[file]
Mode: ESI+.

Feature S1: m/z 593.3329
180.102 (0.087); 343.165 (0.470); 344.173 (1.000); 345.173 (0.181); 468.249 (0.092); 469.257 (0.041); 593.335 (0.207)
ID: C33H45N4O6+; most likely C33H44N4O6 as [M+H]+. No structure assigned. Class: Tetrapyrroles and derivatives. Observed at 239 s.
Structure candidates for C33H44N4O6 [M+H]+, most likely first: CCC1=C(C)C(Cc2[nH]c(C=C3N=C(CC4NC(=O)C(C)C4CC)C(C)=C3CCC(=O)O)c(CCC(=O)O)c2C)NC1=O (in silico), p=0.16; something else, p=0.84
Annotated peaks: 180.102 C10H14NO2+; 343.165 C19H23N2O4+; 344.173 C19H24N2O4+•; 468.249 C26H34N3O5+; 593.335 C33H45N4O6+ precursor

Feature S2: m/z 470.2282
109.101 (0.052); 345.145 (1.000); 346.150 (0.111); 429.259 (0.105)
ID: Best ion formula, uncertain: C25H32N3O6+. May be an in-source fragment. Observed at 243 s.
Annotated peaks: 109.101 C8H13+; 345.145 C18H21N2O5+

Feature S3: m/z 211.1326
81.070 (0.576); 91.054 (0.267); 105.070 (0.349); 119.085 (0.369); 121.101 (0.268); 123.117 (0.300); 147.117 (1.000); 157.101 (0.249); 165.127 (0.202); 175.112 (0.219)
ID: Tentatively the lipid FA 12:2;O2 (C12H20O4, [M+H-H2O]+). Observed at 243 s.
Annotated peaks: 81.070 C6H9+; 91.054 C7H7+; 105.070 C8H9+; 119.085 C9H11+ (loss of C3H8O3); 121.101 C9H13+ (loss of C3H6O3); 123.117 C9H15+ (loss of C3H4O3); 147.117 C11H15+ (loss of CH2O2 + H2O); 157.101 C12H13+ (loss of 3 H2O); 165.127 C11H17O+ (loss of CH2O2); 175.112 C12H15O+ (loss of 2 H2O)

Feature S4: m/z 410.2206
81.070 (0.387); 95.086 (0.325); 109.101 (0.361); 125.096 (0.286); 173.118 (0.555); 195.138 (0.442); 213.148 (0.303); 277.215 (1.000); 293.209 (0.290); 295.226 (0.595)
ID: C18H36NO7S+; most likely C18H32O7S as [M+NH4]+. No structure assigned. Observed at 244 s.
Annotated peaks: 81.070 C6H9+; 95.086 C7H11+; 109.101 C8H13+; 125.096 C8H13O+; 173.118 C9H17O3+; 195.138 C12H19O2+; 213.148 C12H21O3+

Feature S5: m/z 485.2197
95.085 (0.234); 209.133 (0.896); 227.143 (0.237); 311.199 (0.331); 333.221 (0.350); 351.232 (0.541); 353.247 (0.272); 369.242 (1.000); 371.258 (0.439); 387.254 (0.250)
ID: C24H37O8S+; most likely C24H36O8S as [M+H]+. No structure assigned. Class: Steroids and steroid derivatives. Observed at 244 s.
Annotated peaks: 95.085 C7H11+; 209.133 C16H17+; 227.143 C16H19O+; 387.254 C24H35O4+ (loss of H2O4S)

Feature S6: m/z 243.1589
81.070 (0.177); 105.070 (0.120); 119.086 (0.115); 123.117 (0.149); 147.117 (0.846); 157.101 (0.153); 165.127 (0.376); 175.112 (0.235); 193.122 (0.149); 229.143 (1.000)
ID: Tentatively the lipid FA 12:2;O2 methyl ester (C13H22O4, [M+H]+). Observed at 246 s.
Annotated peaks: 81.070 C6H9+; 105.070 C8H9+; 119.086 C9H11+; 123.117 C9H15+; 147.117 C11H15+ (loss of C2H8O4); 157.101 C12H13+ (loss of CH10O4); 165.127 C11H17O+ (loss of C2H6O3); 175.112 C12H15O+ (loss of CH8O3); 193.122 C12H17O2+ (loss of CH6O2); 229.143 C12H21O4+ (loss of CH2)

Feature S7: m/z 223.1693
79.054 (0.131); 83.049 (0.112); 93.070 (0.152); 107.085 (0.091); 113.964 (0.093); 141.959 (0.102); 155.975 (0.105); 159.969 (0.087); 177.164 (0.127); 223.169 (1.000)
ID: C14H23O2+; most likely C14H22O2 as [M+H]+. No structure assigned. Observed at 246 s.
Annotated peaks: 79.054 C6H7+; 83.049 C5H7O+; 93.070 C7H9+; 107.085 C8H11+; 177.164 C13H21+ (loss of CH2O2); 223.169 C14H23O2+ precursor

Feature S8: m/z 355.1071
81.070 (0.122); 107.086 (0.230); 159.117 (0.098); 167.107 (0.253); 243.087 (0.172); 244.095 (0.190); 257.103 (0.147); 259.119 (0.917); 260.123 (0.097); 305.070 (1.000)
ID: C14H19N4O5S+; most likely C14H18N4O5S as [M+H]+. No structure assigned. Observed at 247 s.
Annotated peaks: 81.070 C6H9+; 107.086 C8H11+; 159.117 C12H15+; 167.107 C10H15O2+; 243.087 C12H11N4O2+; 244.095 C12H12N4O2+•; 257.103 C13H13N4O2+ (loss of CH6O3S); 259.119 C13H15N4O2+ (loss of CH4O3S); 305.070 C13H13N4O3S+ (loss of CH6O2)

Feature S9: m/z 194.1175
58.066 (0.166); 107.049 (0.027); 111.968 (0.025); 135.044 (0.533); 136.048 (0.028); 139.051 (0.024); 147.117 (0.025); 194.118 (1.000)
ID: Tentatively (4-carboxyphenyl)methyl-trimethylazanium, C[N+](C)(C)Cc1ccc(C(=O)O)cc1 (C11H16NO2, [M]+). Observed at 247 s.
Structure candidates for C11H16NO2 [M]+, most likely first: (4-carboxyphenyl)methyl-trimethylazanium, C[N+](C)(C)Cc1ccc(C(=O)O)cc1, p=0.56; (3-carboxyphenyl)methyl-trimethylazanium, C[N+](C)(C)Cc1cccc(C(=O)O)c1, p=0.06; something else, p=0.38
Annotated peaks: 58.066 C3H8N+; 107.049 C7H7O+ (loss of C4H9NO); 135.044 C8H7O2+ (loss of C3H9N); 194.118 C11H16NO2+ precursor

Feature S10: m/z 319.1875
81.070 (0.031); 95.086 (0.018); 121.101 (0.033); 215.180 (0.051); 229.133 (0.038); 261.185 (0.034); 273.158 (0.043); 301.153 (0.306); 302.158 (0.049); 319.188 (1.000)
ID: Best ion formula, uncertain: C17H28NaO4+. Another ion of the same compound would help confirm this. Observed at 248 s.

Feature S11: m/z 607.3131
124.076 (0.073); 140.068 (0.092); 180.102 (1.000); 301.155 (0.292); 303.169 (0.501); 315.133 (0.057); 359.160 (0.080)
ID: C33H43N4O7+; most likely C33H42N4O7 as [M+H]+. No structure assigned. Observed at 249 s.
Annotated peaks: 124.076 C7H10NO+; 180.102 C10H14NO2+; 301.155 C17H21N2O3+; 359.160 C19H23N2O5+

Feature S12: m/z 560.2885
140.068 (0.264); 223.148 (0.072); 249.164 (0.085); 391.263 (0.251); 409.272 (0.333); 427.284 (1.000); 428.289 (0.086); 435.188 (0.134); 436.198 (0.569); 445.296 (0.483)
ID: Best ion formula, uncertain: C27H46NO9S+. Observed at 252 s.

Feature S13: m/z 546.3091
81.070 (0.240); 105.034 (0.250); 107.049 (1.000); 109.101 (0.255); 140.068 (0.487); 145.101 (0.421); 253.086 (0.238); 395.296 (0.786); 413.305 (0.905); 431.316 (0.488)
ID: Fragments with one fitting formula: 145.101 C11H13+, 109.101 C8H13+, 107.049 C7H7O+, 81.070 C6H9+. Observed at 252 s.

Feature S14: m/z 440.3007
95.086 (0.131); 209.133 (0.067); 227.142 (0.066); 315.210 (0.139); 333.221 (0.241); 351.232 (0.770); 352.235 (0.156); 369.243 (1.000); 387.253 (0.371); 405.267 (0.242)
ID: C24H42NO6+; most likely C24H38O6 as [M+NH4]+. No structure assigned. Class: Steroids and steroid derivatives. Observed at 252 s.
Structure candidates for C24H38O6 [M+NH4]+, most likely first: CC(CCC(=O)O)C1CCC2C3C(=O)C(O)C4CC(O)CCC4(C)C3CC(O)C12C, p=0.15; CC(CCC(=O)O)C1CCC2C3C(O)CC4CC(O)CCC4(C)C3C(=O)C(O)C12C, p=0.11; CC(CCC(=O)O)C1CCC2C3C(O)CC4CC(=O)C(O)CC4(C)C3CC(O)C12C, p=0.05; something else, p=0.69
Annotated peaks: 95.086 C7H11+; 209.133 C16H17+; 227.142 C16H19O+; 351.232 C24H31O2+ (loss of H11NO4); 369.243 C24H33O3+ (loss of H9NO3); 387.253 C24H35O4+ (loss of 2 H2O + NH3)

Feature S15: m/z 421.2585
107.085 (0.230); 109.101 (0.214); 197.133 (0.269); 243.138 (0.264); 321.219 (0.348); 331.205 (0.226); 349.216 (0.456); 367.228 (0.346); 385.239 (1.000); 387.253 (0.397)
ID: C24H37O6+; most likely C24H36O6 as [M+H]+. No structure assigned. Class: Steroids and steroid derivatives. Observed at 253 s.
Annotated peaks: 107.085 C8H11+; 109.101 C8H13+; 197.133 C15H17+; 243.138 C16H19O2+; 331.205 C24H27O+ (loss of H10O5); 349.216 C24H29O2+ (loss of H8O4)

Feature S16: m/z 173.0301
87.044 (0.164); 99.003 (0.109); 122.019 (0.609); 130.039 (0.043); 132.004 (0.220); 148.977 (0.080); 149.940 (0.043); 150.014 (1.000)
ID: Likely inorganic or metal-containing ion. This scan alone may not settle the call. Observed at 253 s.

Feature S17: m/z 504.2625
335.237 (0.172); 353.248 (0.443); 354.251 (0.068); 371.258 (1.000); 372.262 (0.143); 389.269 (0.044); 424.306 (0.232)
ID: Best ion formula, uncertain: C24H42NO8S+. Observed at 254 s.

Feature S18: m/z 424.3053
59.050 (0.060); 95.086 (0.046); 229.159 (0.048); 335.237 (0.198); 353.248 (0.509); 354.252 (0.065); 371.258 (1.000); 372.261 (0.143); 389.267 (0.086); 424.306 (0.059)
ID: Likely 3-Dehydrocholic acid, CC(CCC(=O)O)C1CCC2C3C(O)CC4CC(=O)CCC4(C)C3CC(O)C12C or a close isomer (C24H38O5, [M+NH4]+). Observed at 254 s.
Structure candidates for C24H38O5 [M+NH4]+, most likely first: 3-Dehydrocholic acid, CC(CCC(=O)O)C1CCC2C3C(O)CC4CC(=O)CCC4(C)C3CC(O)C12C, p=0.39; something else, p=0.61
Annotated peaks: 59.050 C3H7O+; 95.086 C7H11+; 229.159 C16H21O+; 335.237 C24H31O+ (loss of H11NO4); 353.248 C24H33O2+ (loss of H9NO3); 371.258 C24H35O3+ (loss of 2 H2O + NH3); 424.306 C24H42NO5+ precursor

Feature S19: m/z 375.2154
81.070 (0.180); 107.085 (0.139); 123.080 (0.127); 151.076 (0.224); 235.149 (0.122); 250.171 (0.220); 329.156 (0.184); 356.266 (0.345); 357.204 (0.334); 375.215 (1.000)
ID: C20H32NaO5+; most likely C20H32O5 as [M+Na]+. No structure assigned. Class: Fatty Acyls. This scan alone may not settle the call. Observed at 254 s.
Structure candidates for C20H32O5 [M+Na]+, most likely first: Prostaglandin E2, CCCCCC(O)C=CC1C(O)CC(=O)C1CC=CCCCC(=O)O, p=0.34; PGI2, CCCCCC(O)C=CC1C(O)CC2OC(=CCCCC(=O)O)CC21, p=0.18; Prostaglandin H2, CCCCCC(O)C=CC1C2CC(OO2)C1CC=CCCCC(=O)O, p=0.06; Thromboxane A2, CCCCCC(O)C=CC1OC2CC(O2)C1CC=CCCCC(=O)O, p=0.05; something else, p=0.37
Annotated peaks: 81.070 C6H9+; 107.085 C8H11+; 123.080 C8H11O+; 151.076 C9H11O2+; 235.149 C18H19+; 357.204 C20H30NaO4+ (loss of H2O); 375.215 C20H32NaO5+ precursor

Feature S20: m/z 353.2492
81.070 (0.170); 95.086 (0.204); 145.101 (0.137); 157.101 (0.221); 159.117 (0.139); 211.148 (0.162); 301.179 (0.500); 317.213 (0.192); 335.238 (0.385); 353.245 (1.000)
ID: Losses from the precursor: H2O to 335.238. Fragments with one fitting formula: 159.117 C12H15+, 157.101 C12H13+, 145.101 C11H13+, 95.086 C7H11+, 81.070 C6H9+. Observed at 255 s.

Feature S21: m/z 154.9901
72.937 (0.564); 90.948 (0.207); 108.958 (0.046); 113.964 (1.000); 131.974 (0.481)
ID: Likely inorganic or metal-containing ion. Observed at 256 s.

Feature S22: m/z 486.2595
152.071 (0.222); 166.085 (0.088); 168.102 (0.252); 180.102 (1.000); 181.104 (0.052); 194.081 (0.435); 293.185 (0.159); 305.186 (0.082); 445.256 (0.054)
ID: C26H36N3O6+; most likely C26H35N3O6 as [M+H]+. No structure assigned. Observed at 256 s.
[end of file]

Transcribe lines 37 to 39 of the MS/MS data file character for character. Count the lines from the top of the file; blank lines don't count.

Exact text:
ID: Tentatively (4-carboxyphenyl)methyl-trimethylazanium, C[N+](C)(C)Cc1ccc(C(=O)O)cc1 (C11H16NO2, [M]+). Observed at 247 s.
Structure candidates for C11H16NO2 [M]+, most likely first: (4-carboxyphenyl)methyl-trimethylazanium, C[N+](C)(C)Cc1ccc(C(=O)O)cc1, p=0.56; (3-carboxyphenyl)methyl-trimethylazanium, C[N+](C)(C)Cc1cccc(C(=O)O)c1, p=0.06; something else, p=0.38
Annotated peaks: 58.066 C3H8N+; 107.049 C7H7O+ (loss of C4H9NO); 135.044 C8H7O2+ (loss of C3H9N); 194.118 C11H16NO2+ precursor